For example, 8809=6 gives 100000021 = 6 by listing the frequency of each digits, where 1,2,1 are parameters for ‘0’, ‘8’ and ‘9’, which means the weight summation of each digits is 6. The regression function can be dot product for a linear function and tells us why it is 6 for 8+8+0+9.

Thus, one can solve it by linear regression. The regression function can be:

def __residual(params, xdata, ydata):#guess the function is cosine dot
    return (ydata - numpy.dot(xdata, params))

And one can use numpy’s least square for the linear regression:

leastsq(__residual, x0, args=(xdata, ydata))

The full source code in python can be found at https://github.com/phunterlau/8809-6

Some discussions:

1. About number ‘4’

The output:

(array([ 1.00000000e+00, 4.75790411e-24, 4.75709632e-24, 4.75588463e-24, 1.00000000e+00, 4.75951970e-24, 1.00000000e+00, 4.75790411e-24, 2.00000000e+00, 1.00000000e+00]), 2)

where each value in the array means the correlations between each digit and its’ weight. One can discover that, ‘0’,’4′,’6′,’9′ have weight of 1, and ‘8’ has the weight of 2.

However, there was a bug in the code: the initial value:

x0=numpy.array([1,1,1,1,1,1,1,1,1,1])#initial guess

The initial guess was weight 1 for each digit. After checking with the input, one can find ‘4’ does not exist, so one should take off ‘4’ as weight 1.

2. Why so complicated?

Why it is associated with the topic of ‘feature extraction’ in machine learning?

If one is smart enough, one can tell that, the pattern is actually the number of circles in each digit, so ‘8’ has two circles and its weight is 2.

However, no one can be smart at all time. Some patterns are hidden. The procedure in the example is kind of latent feature extraction: one does not have to know the pattern is about the number of circles in each digit, one can still get that ‘8’ has weight of 2 by using this automatic code.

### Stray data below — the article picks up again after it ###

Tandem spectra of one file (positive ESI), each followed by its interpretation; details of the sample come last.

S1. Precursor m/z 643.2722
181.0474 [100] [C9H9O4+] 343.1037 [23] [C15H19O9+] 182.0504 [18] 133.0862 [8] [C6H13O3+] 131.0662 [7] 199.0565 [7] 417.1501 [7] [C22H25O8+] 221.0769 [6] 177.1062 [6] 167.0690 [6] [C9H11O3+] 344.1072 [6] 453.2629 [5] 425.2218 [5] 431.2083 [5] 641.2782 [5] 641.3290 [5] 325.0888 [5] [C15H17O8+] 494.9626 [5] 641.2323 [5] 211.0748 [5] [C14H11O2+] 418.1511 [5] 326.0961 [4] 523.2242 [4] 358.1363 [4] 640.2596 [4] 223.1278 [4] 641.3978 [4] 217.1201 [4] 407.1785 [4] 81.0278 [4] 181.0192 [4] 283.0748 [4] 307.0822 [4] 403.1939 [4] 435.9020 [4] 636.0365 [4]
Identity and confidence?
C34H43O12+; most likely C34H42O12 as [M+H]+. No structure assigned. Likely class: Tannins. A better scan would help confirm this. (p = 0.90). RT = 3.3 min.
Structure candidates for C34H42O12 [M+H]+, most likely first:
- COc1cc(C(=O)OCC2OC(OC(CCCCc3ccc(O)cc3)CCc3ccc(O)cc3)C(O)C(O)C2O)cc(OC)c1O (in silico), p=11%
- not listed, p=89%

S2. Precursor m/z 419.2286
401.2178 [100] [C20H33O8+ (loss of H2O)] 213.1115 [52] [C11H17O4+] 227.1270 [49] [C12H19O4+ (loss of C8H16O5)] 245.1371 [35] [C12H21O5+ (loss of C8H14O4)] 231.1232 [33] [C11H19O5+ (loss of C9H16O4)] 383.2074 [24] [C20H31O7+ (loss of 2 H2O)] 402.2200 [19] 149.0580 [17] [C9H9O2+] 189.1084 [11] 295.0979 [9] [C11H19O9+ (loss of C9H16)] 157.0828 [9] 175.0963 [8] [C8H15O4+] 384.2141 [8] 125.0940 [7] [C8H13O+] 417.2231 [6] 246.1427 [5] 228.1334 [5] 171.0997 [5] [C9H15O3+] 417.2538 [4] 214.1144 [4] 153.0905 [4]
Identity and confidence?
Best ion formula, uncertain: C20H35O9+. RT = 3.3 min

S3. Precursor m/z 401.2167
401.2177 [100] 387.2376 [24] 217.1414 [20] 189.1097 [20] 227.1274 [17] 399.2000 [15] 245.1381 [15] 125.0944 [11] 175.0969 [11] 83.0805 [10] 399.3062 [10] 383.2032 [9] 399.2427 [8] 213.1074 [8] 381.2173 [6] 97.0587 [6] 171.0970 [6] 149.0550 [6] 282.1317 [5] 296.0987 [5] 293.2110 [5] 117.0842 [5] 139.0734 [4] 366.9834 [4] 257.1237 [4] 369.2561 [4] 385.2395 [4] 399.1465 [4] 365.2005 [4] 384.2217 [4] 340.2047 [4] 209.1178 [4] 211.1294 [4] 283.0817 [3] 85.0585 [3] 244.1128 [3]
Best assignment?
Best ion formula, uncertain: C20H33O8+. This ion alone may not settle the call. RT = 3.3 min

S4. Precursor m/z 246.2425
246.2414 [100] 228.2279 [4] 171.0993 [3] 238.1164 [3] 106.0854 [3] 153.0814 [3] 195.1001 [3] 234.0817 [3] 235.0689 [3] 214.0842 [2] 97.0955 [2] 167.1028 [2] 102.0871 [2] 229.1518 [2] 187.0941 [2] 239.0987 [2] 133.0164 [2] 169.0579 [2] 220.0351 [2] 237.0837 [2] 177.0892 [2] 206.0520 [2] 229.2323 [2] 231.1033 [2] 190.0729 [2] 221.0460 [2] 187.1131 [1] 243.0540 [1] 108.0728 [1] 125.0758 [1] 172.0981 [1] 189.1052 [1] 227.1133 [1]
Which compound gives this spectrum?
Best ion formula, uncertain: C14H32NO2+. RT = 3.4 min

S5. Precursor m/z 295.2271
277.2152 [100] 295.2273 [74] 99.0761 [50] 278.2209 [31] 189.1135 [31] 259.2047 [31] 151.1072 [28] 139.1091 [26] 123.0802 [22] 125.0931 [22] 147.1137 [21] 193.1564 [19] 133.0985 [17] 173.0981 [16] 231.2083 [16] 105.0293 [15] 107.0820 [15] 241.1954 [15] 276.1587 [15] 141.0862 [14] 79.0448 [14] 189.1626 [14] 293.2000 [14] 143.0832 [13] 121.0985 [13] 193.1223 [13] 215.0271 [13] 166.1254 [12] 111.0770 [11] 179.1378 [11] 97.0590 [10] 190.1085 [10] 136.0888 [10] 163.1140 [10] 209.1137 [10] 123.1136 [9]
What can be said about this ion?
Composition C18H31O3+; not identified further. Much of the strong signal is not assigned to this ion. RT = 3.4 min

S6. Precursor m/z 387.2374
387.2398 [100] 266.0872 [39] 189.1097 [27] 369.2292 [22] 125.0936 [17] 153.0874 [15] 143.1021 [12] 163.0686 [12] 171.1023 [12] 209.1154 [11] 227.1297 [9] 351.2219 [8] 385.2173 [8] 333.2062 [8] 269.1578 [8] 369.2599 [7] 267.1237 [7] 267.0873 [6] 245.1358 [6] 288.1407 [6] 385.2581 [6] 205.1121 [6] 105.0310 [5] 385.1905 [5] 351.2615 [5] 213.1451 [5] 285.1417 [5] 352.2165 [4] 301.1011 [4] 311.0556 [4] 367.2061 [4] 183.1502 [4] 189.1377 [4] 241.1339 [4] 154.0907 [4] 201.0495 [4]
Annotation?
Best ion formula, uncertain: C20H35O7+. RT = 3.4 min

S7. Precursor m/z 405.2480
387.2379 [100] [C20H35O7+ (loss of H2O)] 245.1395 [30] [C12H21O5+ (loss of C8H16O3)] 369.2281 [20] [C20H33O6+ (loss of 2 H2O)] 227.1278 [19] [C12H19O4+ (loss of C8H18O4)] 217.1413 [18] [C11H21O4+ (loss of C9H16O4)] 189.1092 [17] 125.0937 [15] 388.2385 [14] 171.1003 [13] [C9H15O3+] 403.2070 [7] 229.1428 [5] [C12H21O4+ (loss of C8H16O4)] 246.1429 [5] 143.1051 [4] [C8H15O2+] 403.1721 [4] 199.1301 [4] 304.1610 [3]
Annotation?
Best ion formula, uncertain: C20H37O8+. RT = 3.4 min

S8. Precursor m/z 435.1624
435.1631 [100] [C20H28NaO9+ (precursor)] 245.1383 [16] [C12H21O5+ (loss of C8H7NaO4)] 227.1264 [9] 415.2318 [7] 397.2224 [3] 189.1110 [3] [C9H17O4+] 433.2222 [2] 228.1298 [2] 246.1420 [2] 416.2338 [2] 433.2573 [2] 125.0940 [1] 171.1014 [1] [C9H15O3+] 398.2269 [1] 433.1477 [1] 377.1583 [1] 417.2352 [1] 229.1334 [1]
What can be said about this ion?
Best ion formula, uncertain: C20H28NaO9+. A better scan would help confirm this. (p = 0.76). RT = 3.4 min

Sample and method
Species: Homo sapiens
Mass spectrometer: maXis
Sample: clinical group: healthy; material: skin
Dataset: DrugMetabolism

Some interview questions for data scientists

Last time, one of my friends asked me for some interview questions to test the candidates of data scientist jobs. I think it is good to share the questions. Later on, I may (if I got some free time) post some detailed solutions and discussions on them.

1-D Facebook (difficulty: medium, problem solving)

We are living in a 3-D world, with x, y and z coordinates. In an 1D world, there is only the x coordinate, and people can only see left and right. There is a startup social network company, we can call it ‘1-D-facebook.com’ , and it wants to build ‘find your friends’ program for 1-D. In 1-D world, people has no size but a dot (no worry about diet 🙂 ) It has a list of 1M people’s location info, represented as an 1-D float array of 1M length, unsorted . Now, giving a people at array position index N, please find the closest two (left and right) friends.This position array can be very long (but fit in the memory), and unsorted, so sorting and search can be OK, but not yet the optimal solution. preprocess is OK, no space limit.

Reference: this problem was from some real-life cases, for example, it is the final step of amazon’s collaborative filter about ‘people bought this also bought’ after calculated all probability combinations (here this problem uses distance, and amazon using division). Another example is the spelling corrector which needs to find the closest-spelling words from a big dictionary where the distance is defined by edit-distance. A real spelling corrector is much more tricky on the data structure. Here I just simplified the edit-distance to position difference. PS: google’s spelling correction using bayesian models instead of edit-distance.

2-D Facebook (difficulty: hard, problem solving + algorithm)

Since you have solved 1-D Facebook, a 2-D world Facebook company, ‘flat-land.com’, wants to hire you and make the same program for 2-D people, where each people, with position x and y, can see left/right and up-down, and then find 4 closest friends. Surely, it does not have to be up-friend, down-friend etc, any direction is OK.

Reference: this is a real Facebook problem (not interview, no time limit), called ‘small world’ from Facebook Puzzle (this webpage is taken down by Facebook).

DVD Auto-classification (difficulty: medium, problem solving + machine learning)

A DVD-rent company wants to beat Netflix, so they want to build a smart machine learning algorithm to auto-classify DVD movies rather than manually labeling all movies. Fortunately, they only host romantic movies and action movies, so things are easier than those in Netflix. They observed one thing that, in romantic movies, people kiss a lot; in action movies, people fight a lot, but romantic movies can have fights too. Can you use this information to build a classifier which can tell if a new movie is action or romantic?